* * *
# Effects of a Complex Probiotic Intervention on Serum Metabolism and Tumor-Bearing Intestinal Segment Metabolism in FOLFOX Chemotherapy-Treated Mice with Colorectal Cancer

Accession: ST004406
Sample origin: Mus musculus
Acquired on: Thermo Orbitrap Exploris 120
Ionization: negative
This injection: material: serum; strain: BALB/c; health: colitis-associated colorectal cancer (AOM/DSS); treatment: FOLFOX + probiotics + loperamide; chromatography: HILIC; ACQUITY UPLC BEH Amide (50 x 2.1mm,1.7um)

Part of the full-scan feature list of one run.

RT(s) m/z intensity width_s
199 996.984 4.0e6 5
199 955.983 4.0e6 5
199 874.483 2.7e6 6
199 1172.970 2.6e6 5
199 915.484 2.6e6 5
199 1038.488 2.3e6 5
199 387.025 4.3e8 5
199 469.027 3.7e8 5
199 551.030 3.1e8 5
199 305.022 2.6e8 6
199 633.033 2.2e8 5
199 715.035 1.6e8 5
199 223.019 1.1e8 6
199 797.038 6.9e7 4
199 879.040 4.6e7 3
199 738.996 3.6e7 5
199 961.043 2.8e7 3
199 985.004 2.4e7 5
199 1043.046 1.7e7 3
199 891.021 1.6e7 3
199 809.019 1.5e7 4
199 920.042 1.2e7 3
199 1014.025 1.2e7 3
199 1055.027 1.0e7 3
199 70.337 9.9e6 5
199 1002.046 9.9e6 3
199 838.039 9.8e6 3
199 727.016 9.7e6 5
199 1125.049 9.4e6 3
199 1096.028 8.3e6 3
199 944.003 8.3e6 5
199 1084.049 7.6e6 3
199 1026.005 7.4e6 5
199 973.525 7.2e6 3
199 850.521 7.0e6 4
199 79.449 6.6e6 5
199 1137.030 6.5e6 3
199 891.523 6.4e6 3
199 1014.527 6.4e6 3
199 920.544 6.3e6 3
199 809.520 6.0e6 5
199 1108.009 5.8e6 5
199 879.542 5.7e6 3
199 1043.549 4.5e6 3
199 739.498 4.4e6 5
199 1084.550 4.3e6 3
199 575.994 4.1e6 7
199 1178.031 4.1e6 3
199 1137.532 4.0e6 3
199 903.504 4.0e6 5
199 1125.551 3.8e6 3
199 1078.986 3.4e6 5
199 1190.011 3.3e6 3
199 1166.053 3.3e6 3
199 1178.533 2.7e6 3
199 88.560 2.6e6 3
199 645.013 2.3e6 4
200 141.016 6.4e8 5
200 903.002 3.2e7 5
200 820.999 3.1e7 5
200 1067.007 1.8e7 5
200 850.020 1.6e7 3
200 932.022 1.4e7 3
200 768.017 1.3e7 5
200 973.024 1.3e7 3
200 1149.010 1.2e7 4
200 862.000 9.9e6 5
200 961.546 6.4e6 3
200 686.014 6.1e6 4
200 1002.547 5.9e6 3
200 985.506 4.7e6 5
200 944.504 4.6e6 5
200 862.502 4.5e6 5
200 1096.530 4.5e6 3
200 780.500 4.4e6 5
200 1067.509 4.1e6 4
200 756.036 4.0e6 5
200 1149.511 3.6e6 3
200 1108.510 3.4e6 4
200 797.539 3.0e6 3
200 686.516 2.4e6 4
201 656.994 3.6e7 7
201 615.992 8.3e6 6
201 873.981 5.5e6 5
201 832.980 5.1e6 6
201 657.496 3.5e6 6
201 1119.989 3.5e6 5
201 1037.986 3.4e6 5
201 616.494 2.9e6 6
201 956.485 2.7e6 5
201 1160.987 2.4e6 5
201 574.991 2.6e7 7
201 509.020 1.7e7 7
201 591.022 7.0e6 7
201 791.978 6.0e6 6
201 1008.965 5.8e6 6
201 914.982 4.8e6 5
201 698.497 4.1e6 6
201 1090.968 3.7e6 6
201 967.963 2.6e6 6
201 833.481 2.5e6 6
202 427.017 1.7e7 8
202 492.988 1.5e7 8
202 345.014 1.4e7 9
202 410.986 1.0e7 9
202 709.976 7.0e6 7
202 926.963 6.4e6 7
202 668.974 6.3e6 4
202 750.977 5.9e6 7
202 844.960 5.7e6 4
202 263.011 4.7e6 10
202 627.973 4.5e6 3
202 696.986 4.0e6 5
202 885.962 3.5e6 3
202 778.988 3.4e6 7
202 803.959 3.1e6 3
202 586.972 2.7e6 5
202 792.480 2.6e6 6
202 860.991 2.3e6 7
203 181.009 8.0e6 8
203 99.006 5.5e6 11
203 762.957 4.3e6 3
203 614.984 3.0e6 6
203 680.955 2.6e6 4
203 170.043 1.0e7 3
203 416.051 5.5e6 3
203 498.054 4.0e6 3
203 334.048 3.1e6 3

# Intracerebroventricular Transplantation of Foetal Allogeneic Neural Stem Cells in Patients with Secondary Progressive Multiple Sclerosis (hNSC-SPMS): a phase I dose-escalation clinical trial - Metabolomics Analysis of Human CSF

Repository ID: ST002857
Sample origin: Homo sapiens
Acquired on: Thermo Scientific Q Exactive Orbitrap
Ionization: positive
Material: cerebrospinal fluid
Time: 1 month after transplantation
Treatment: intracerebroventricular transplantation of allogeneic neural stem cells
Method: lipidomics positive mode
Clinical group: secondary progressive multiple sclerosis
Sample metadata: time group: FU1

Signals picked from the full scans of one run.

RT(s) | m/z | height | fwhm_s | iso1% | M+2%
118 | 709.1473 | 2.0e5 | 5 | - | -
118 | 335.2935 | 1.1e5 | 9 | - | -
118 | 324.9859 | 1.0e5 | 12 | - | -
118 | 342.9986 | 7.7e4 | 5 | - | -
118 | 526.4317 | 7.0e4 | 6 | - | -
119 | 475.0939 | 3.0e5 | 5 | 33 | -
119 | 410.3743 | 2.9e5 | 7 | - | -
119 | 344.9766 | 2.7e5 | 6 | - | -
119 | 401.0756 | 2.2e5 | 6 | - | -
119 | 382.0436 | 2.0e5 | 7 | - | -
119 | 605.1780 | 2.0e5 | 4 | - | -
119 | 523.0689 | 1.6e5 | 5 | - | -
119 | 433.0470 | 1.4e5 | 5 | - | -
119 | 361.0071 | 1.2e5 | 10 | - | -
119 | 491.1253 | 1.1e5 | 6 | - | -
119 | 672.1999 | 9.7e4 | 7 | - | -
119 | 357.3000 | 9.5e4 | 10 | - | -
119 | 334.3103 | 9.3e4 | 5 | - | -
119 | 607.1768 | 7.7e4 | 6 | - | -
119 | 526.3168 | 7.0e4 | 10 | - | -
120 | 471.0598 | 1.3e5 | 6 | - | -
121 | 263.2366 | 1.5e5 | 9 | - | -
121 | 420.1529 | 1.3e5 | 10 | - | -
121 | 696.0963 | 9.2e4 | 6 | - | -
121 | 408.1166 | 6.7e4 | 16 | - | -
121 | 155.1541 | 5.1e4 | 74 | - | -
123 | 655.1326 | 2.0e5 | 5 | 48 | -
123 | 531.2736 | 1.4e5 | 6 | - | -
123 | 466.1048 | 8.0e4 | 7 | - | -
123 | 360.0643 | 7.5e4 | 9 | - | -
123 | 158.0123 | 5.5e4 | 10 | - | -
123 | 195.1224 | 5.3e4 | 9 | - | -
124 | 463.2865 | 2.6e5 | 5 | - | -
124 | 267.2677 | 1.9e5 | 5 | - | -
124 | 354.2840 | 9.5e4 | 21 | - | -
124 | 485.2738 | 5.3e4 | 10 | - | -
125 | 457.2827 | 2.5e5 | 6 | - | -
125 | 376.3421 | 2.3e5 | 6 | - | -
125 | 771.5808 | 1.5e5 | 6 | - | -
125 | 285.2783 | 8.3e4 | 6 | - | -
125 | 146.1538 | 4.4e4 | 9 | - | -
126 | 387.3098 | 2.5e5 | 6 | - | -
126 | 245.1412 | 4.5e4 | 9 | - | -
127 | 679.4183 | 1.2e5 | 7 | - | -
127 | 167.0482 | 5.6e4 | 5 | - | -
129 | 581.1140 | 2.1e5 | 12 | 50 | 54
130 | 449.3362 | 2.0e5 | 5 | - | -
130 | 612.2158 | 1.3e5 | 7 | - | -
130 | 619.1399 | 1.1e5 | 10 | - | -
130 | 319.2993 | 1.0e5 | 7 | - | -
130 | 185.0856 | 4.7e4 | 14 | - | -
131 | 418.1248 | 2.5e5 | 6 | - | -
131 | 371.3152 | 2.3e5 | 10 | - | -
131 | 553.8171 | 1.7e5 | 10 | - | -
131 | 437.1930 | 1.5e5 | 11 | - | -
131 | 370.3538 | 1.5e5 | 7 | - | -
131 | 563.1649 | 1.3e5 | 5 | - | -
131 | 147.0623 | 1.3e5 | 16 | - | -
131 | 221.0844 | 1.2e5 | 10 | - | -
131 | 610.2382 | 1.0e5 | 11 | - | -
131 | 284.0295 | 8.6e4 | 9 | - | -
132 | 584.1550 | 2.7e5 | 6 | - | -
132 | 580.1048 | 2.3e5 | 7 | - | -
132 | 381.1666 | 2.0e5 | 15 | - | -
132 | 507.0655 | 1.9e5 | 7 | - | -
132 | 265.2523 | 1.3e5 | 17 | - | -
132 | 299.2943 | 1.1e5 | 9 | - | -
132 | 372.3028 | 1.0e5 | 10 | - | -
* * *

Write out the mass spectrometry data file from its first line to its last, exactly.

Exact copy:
# Effects of a Complex Probiotic Intervention on Serum Metabolism and Tumor-Bearing Intestinal Segment Metabolism in FOLFOX Chemotherapy-Treated Mice with Colorectal Cancer

Accession: ST004406
Sample origin: Mus musculus
Acquired on: Thermo Orbitrap Exploris 120
Ionization: negative
This injection: material: serum; strain: BALB/c; health: colitis-associated colorectal cancer (AOM/DSS); treatment: FOLFOX + probiotics + loperamide; chromatography: HILIC; ACQUITY UPLC BEH Amide (50 x 2.1mm,1.7um)

Part of the full-scan feature list of one run.

RT(s) m/z intensity width_s
199 996.984 4.0e6 5
199 955.983 4.0e6 5
199 874.483 2.7e6 6
199 1172.970 2.6e6 5
199 915.484 2.6e6 5
199 1038.488 2.3e6 5
199 387.025 4.3e8 5
199 469.027 3.7e8 5
199 551.030 3.1e8 5
199 305.022 2.6e8 6
199 633.033 2.2e8 5
199 715.035 1.6e8 5
199 223.019 1.1e8 6
199 797.038 6.9e7 4
199 879.040 4.6e7 3
199 738.996 3.6e7 5
199 961.043 2.8e7 3
199 985.004 2.4e7 5
199 1043.046 1.7e7 3
199 891.021 1.6e7 3
199 809.019 1.5e7 4
199 920.042 1.2e7 3
199 1014.025 1.2e7 3
199 1055.027 1.0e7 3
199 70.337 9.9e6 5
199 1002.046 9.9e6 3
199 838.039 9.8e6 3
199 727.016 9.7e6 5
199 1125.049 9.4e6 3
199 1096.028 8.3e6 3
199 944.003 8.3e6 5
199 1084.049 7.6e6 3
199 1026.005 7.4e6 5
199 973.525 7.2e6 3
199 850.521 7.0e6 4
199 79.449 6.6e6 5
199 1137.030 6.5e6 3
199 891.523 6.4e6 3
199 1014.527 6.4e6 3
199 920.544 6.3e6 3
199 809.520 6.0e6 5
199 1108.009 5.8e6 5
199 879.542 5.7e6 3
199 1043.549 4.5e6 3
199 739.498 4.4e6 5
199 1084.550 4.3e6 3
199 575.994 4.1e6 7
199 1178.031 4.1e6 3
199 1137.532 4.0e6 3
199 903.504 4.0e6 5
199 1125.551 3.8e6 3
199 1078.986 3.4e6 5
199 1190.011 3.3e6 3
199 1166.053 3.3e6 3
199 1178.533 2.7e6 3
199 88.560 2.6e6 3
199 645.013 2.3e6 4
200 141.016 6.4e8 5
200 903.002 3.2e7 5
200 820.999 3.1e7 5
200 1067.007 1.8e7 5
200 850.020 1.6e7 3
200 932.022 1.4e7 3
200 768.017 1.3e7 5
200 973.024 1.3e7 3
200 1149.010 1.2e7 4
200 862.000 9.9e6 5
200 961.546 6.4e6 3
200 686.014 6.1e6 4
200 1002.547 5.9e6 3
200 985.506 4.7e6 5
200 944.504 4.6e6 5
200 862.502 4.5e6 5
200 1096.530 4.5e6 3
200 780.500 4.4e6 5
200 1067.509 4.1e6 4
200 756.036 4.0e6 5
200 1149.511 3.6e6 3
200 1108.510 3.4e6 4
200 797.539 3.0e6 3
200 686.516 2.4e6 4
201 656.994 3.6e7 7
201 615.992 8.3e6 6
201 873.981 5.5e6 5
201 832.980 5.1e6 6
201 657.496 3.5e6 6
201 1119.989 3.5e6 5
201 1037.986 3.4e6 5
201 616.494 2.9e6 6
201 956.485 2.7e6 5
201 1160.987 2.4e6 5
201 574.991 2.6e7 7
201 509.020 1.7e7 7
201 591.022 7.0e6 7
201 791.978 6.0e6 6
201 1008.965 5.8e6 6
201 914.982 4.8e6 5
201 698.497 4.1e6 6
201 1090.968 3.7e6 6
201 967.963 2.6e6 6
201 833.481 2.5e6 6
202 427.017 1.7e7 8
202 492.988 1.5e7 8
202 345.014 1.4e7 9
202 410.986 1.0e7 9
202 709.976 7.0e6 7
202 926.963 6.4e6 7
202 668.974 6.3e6 4
202 750.977 5.9e6 7
202 844.960 5.7e6 4
202 263.011 4.7e6 10
202 627.973 4.5e6 3
202 696.986 4.0e6 5
202 885.962 3.5e6 3
202 778.988 3.4e6 7
202 803.959 3.1e6 3
202 586.972 2.7e6 5
202 792.480 2.6e6 6
202 860.991 2.3e6 7
203 181.009 8.0e6 8
203 99.006 5.5e6 11
203 762.957 4.3e6 3
203 614.984 3.0e6 6
203 680.955 2.6e6 4
203 170.043 1.0e7 3
203 416.051 5.5e6 3
203 498.054 4.0e6 3
203 334.048 3.1e6 3

# Intracerebroventricular Transplantation of Foetal Allogeneic Neural Stem Cells in Patients with Secondary Progressive Multiple Sclerosis (hNSC-SPMS): a phase I dose-escalation clinical trial - Metabolomics Analysis of Human CSF

Repository ID: ST002857
Sample origin: Homo sapiens
Acquired on: Thermo Scientific Q Exactive Orbitrap
Ionization: positive
Material: cerebrospinal fluid
Time: 1 month after transplantation
Treatment: intracerebroventricular transplantation of allogeneic neural stem cells
Method: lipidomics positive mode
Clinical group: secondary progressive multiple sclerosis
Sample metadata: time group: FU1

Signals picked from the full scans of one run.

RT(s) | m/z | height | fwhm_s | iso1% | M+2%
118 | 709.1473 | 2.0e5 | 5 | - | -
118 | 335.2935 | 1.1e5 | 9 | - | -
118 | 324.9859 | 1.0e5 | 12 | - | -
118 | 342.9986 | 7.7e4 | 5 | - | -
118 | 526.4317 | 7.0e4 | 6 | - | -
119 | 475.0939 | 3.0e5 | 5 | 33 | -
119 | 410.3743 | 2.9e5 | 7 | - | -
119 | 344.9766 | 2.7e5 | 6 | - | -
119 | 401.0756 | 2.2e5 | 6 | - | -
119 | 382.0436 | 2.0e5 | 7 | - | -
119 | 605.1780 | 2.0e5 | 4 | - | -
119 | 523.0689 | 1.6e5 | 5 | - | -
119 | 433.0470 | 1.4e5 | 5 | - | -
119 | 361.0071 | 1.2e5 | 10 | - | -
119 | 491.1253 | 1.1e5 | 6 | - | -
119 | 672.1999 | 9.7e4 | 7 | - | -
119 | 357.3000 | 9.5e4 | 10 | - | -
119 | 334.3103 | 9.3e4 | 5 | - | -
119 | 607.1768 | 7.7e4 | 6 | - | -
119 | 526.3168 | 7.0e4 | 10 | - | -
120 | 471.0598 | 1.3e5 | 6 | - | -
121 | 263.2366 | 1.5e5 | 9 | - | -
121 | 420.1529 | 1.3e5 | 10 | - | -
121 | 696.0963 | 9.2e4 | 6 | - | -
121 | 408.1166 | 6.7e4 | 16 | - | -
121 | 155.1541 | 5.1e4 | 74 | - | -
123 | 655.1326 | 2.0e5 | 5 | 48 | -
123 | 531.2736 | 1.4e5 | 6 | - | -
123 | 466.1048 | 8.0e4 | 7 | - | -
123 | 360.0643 | 7.5e4 | 9 | - | -
123 | 158.0123 | 5.5e4 | 10 | - | -
123 | 195.1224 | 5.3e4 | 9 | - | -
124 | 463.2865 | 2.6e5 | 5 | - | -
124 | 267.2677 | 1.9e5 | 5 | - | -
124 | 354.2840 | 9.5e4 | 21 | - | -
124 | 485.2738 | 5.3e4 | 10 | - | -
125 | 457.2827 | 2.5e5 | 6 | - | -
125 | 376.3421 | 2.3e5 | 6 | - | -
125 | 771.5808 | 1.5e5 | 6 | - | -
125 | 285.2783 | 8.3e4 | 6 | - | -
125 | 146.1538 | 4.4e4 | 9 | - | -
126 | 387.3098 | 2.5e5 | 6 | - | -
126 | 245.1412 | 4.5e4 | 9 | - | -
127 | 679.4183 | 1.2e5 | 7 | - | -
127 | 167.0482 | 5.6e4 | 5 | - | -
129 | 581.1140 | 2.1e5 | 12 | 50 | 54
130 | 449.3362 | 2.0e5 | 5 | - | -
130 | 612.2158 | 1.3e5 | 7 | - | -
130 | 619.1399 | 1.1e5 | 10 | - | -
130 | 319.2993 | 1.0e5 | 7 | - | -
130 | 185.0856 | 4.7e4 | 14 | - | -
131 | 418.1248 | 2.5e5 | 6 | - | -
131 | 371.3152 | 2.3e5 | 10 | - | -
131 | 553.8171 | 1.7e5 | 10 | - | -
131 | 437.1930 | 1.5e5 | 11 | - | -
131 | 370.3538 | 1.5e5 | 7 | - | -
131 | 563.1649 | 1.3e5 | 5 | - | -
131 | 147.0623 | 1.3e5 | 16 | - | -
131 | 221.0844 | 1.2e5 | 10 | - | -
131 | 610.2382 | 1.0e5 | 11 | - | -
131 | 284.0295 | 8.6e4 | 9 | - | -
132 | 584.1550 | 2.7e5 | 6 | - | -
132 | 580.1048 | 2.3e5 | 7 | - | -
132 | 381.1666 | 2.0e5 | 15 | - | -
132 | 507.0655 | 1.9e5 | 7 | - | -
132 | 265.2523 | 1.3e5 | 17 | - | -
132 | 299.2943 | 1.1e5 | 9 | - | -
132 | 372.3028 | 1.0e5 | 10 | - | -